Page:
Ahead of joining this cast, did you first read Gregory Maguire’s novel version of Wicked?

I did. I read that a few years ago and then I actually re-read it in preparation for this character.

How have you adapted to the role and also to the company you’re working with, your colleagues and friends?

I’m still relatively new, but it seems there’s a new person in the show every day. People are out for vacation days or something. We have six swings in the show, so at any time you could see a new face on the stage, even midshow. So that creates sort of a different work environment. You’re not always on with the same people.

Also, I think, I’m not on stage as much. I have a lot of free time backstage. So I am learning how to be focused and stay in the show; that’s been a challenge. I revisit my script quite often and stay sure that I’m in the world of Wicked.

Perhaps Nessarose, younger sister to Elphaba, isn’t entirely unlike Belle from Beauty. What do you think are the similarities and differences between the two?

I think that they both are hopeful characters, or people, even in their current circumstances. I think they both are smart and well-read. The difference would be that Nessarose is quite selfish, whereas Belle is selfless. I think they both love fiercely. Within that, when Nessarose is mistreated, or doesn’t agree with something, she lashes out. Belle was more cool headed.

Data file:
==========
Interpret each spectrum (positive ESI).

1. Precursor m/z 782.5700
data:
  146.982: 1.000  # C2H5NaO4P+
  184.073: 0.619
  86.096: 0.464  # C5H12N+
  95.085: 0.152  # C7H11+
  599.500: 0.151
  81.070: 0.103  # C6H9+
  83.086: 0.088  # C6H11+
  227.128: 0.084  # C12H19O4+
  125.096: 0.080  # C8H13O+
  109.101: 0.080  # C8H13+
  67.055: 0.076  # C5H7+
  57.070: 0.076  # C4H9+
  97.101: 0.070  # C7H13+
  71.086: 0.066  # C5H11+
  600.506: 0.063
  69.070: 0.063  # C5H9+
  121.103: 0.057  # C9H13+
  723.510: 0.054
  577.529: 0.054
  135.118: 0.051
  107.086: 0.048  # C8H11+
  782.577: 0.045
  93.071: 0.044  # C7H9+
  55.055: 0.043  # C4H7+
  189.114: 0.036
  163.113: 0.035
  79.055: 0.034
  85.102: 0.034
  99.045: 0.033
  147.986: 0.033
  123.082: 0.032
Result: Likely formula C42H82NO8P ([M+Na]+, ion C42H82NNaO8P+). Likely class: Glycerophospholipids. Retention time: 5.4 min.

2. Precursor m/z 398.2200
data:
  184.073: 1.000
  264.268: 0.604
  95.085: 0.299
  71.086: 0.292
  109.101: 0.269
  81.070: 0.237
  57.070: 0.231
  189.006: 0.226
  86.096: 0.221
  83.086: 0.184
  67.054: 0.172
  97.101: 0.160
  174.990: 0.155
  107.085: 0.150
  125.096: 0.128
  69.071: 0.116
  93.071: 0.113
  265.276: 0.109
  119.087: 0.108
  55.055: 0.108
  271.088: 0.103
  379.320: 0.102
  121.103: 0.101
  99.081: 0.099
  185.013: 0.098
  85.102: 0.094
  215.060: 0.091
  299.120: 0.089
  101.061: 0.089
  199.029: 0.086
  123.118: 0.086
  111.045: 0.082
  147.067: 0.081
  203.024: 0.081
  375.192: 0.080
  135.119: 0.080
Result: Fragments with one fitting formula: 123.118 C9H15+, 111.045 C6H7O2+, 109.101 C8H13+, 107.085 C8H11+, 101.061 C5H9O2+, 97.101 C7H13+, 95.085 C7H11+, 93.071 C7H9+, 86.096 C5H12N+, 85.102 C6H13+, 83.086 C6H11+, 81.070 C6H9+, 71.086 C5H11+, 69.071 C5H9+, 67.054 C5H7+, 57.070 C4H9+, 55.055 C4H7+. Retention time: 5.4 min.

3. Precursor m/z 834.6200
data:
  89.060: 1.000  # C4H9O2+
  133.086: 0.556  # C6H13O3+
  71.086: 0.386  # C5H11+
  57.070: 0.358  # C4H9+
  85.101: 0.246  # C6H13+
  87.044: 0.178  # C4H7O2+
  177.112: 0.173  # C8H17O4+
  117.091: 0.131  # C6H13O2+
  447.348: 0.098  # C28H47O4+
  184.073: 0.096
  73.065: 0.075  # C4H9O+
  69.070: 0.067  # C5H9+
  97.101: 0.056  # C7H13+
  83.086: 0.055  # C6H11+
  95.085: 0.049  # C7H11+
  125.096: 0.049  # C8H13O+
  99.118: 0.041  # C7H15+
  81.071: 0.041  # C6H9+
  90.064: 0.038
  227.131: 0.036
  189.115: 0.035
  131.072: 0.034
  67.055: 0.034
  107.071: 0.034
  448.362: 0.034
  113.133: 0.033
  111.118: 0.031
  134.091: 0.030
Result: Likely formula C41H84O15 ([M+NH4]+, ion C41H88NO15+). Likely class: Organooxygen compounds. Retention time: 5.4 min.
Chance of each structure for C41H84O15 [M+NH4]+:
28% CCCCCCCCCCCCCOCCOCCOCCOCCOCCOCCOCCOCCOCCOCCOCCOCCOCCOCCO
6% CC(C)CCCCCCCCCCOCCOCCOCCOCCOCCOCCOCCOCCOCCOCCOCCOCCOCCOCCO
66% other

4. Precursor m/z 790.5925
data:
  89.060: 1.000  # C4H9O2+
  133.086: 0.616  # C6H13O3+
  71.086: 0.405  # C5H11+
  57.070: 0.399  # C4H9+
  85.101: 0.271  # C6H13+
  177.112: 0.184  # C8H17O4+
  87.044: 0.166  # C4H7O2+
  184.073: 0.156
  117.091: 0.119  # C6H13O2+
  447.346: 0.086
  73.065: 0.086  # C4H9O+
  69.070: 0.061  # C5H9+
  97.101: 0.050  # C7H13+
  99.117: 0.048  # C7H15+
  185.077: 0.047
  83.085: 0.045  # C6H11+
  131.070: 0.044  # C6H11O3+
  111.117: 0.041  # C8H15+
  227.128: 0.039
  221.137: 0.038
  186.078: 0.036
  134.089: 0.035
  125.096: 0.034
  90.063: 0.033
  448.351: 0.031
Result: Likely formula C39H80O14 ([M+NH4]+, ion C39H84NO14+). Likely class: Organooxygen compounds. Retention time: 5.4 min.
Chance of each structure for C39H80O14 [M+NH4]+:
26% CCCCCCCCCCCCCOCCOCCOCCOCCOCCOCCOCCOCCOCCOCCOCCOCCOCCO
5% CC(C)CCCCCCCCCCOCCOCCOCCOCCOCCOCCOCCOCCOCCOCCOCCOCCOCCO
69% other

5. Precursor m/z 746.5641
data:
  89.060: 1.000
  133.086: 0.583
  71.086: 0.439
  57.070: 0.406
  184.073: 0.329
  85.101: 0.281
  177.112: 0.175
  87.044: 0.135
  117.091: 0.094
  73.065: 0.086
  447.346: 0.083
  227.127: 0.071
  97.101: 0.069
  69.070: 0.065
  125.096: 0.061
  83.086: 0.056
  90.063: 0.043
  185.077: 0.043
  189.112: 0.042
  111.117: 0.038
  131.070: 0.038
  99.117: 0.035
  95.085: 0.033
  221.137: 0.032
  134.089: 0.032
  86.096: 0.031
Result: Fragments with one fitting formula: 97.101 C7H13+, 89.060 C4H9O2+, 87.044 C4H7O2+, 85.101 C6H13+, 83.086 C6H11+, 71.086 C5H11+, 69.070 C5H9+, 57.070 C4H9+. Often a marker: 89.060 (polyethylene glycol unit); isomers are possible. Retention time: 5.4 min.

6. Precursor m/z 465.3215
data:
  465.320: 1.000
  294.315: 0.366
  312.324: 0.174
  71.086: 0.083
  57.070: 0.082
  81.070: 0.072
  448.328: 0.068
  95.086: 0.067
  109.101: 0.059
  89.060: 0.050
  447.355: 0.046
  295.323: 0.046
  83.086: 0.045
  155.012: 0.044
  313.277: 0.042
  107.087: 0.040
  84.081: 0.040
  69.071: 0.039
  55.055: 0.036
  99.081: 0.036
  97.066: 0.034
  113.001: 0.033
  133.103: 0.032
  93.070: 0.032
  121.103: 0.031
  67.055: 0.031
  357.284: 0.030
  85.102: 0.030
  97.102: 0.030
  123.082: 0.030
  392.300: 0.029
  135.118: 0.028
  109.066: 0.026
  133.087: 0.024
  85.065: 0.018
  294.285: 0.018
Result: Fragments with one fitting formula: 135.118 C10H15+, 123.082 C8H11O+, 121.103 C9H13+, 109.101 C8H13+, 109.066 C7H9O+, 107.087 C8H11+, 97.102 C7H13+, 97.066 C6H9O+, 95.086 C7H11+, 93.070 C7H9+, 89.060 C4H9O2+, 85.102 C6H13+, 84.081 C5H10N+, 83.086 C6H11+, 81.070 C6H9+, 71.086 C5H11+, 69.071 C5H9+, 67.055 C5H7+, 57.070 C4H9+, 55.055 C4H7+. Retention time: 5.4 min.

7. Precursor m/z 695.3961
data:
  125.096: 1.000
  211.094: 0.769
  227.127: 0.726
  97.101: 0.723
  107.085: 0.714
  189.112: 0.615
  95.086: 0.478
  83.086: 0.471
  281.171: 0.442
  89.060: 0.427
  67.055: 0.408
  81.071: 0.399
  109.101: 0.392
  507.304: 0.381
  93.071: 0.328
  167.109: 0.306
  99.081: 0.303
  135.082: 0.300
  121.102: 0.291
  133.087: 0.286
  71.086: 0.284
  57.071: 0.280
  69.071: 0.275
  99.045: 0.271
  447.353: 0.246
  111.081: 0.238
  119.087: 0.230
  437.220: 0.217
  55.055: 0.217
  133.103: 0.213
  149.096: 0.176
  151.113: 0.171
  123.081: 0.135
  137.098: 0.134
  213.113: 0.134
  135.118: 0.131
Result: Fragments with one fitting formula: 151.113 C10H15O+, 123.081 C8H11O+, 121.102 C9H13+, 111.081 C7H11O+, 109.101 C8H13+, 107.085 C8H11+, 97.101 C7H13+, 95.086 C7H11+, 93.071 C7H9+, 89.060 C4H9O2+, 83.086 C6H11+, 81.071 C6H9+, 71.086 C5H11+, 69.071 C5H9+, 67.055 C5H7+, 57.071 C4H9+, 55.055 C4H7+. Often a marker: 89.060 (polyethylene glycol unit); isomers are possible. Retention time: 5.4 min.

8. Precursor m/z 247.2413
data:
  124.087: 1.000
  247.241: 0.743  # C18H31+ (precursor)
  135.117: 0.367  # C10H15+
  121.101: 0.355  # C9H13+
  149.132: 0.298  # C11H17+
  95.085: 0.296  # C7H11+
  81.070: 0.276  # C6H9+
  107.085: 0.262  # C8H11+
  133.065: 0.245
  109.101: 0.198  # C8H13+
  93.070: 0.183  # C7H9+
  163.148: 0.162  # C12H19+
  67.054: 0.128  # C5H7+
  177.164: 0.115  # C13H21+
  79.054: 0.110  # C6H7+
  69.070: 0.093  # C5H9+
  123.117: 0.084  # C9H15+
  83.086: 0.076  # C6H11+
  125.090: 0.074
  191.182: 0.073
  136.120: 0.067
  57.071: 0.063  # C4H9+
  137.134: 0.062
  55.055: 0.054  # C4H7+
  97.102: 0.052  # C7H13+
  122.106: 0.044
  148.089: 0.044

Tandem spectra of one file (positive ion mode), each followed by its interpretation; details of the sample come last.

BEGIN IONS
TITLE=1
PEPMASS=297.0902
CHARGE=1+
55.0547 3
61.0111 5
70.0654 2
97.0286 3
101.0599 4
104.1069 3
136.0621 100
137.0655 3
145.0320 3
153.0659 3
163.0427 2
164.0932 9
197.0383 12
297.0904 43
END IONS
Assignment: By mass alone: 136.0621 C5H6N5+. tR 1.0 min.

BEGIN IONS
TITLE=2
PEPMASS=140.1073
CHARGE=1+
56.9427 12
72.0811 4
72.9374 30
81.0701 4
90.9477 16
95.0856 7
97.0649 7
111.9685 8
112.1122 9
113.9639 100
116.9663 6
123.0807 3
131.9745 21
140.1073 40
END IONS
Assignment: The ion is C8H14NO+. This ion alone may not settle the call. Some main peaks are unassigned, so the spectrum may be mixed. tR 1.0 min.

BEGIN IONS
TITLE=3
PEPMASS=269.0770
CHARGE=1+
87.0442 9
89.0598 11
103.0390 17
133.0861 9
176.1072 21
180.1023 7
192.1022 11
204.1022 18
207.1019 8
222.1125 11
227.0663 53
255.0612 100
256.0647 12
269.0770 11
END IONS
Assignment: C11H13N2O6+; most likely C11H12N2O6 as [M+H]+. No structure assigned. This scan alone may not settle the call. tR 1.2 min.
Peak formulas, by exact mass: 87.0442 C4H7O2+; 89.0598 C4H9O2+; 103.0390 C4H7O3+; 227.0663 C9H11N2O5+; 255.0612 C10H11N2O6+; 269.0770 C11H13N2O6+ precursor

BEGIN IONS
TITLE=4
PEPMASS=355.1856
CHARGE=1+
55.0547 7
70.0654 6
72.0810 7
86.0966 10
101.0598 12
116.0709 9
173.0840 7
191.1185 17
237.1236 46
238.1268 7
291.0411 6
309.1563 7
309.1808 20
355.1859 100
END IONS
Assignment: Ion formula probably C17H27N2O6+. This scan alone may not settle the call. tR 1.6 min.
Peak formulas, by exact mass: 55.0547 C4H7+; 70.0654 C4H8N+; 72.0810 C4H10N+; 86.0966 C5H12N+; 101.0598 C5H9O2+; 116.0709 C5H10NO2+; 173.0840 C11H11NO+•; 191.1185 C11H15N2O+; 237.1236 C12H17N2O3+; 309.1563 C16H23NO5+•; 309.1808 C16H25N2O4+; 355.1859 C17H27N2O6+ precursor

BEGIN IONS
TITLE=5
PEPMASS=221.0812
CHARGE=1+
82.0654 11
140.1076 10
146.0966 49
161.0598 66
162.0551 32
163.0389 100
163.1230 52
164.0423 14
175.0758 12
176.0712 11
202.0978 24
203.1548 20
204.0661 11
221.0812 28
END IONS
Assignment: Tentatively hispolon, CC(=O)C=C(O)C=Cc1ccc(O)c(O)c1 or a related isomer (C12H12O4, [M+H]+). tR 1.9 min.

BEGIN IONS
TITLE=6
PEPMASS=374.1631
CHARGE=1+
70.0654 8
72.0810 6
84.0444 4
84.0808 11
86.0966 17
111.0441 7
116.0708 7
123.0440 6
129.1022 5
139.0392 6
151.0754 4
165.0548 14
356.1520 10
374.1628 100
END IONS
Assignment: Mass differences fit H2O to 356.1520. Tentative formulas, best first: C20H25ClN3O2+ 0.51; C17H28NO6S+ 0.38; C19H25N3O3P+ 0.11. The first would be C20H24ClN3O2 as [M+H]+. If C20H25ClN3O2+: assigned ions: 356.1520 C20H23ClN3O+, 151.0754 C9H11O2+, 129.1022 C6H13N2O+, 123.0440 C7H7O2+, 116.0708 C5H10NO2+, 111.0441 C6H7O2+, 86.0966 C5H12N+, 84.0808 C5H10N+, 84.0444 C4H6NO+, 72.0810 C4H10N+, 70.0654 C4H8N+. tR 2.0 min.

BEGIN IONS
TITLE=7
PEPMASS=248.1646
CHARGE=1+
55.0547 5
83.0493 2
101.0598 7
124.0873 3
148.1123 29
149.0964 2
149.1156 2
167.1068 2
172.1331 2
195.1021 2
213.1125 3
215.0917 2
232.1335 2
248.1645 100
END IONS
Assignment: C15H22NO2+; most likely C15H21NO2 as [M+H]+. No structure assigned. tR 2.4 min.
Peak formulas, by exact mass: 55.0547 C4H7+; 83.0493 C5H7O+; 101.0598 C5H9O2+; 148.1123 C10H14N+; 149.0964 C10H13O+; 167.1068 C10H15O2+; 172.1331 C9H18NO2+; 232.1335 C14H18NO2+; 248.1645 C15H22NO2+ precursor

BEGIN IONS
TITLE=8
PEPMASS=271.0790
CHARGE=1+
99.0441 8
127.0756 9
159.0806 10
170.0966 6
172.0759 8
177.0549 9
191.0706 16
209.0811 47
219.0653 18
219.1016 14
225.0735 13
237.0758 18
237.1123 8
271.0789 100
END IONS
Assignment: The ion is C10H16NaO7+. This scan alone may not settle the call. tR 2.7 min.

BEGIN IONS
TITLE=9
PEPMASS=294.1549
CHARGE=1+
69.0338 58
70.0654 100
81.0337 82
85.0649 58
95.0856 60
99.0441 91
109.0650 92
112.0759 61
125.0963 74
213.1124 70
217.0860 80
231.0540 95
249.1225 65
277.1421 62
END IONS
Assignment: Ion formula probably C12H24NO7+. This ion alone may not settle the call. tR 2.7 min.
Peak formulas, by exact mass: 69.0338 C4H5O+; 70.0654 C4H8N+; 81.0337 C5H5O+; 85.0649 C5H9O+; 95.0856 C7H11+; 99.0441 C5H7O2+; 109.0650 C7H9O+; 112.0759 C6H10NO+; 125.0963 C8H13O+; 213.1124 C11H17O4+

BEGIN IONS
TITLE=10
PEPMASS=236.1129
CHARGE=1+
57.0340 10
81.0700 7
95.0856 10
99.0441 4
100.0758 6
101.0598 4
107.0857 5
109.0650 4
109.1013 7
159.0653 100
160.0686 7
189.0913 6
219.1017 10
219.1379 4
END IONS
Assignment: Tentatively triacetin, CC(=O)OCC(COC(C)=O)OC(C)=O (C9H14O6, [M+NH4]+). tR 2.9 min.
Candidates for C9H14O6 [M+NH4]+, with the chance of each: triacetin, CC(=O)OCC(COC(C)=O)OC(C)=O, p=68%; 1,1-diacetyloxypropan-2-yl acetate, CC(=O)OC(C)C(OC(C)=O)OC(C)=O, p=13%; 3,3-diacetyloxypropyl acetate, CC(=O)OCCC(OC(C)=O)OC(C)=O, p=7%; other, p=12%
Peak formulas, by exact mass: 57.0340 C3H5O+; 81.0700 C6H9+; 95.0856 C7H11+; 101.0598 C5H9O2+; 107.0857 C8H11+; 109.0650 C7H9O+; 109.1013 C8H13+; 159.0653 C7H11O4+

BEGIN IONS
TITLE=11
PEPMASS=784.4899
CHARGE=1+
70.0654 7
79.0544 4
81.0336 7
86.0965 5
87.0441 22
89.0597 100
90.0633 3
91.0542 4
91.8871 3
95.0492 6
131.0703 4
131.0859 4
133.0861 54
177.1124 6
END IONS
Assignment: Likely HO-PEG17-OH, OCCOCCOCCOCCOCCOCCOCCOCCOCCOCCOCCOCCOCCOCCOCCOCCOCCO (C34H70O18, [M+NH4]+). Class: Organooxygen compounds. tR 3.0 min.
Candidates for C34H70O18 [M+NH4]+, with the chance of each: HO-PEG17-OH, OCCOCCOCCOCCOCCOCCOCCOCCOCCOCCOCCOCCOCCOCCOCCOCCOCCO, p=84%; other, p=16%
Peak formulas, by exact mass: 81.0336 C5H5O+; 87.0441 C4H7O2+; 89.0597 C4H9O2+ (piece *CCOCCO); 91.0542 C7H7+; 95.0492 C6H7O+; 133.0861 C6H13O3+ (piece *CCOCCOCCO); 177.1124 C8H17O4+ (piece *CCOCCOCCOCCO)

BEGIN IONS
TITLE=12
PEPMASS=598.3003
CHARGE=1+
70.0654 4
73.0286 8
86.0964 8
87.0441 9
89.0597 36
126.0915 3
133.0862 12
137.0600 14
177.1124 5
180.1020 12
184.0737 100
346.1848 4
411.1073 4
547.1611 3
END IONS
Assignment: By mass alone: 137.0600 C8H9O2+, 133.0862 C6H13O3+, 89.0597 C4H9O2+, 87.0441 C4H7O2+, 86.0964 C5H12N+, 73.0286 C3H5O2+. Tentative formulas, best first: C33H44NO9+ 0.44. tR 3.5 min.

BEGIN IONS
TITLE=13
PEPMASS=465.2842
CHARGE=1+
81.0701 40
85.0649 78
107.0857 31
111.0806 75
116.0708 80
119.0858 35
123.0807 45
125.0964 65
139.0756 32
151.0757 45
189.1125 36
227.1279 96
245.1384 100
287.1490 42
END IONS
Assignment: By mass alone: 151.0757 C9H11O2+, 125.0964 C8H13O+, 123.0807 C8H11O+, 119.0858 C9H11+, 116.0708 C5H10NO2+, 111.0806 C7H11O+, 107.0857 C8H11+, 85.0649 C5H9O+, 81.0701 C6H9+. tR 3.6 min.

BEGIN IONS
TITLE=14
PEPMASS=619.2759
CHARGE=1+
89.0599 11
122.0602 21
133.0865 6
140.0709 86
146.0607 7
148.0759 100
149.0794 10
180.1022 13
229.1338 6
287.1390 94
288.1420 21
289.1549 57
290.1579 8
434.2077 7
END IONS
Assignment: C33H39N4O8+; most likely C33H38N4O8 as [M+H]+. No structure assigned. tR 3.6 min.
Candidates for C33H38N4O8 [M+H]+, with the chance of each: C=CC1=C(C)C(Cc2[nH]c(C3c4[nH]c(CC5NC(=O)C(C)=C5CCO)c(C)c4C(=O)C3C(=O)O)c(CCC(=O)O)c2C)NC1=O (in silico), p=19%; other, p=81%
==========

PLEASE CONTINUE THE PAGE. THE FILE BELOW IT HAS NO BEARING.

So have you stomped around a la Nessarose while on this tour?

Oh yes, I’m very method. I might put a spell on you if you mess with me. We’ll see.

But I think she’s very complex, Nessarose, and has a lot of range. She starts out as this kind of sad but hopeful figure and sister who is plagued by her disability and her sister’s disability, and then you see her just deal with life circumstances and with the cards she’s been dealt. And she’s trapped. There are a lot of psychological and emotional aspects ot this role that make it challenging and appealing once I got into the character.

How long are you to be on tour with the show, and do you have plans after that?

I have an eight-month contract. Most principals are out eight months to a year, so until June 2014. And no, I do not have plans after that.

Will you audition from afar or return to New York to do so while on tour?

Quite possibly. I’m not really available until mid-June. There’s also a chance they may extend my contract.

What’s most rewarding about being on the road?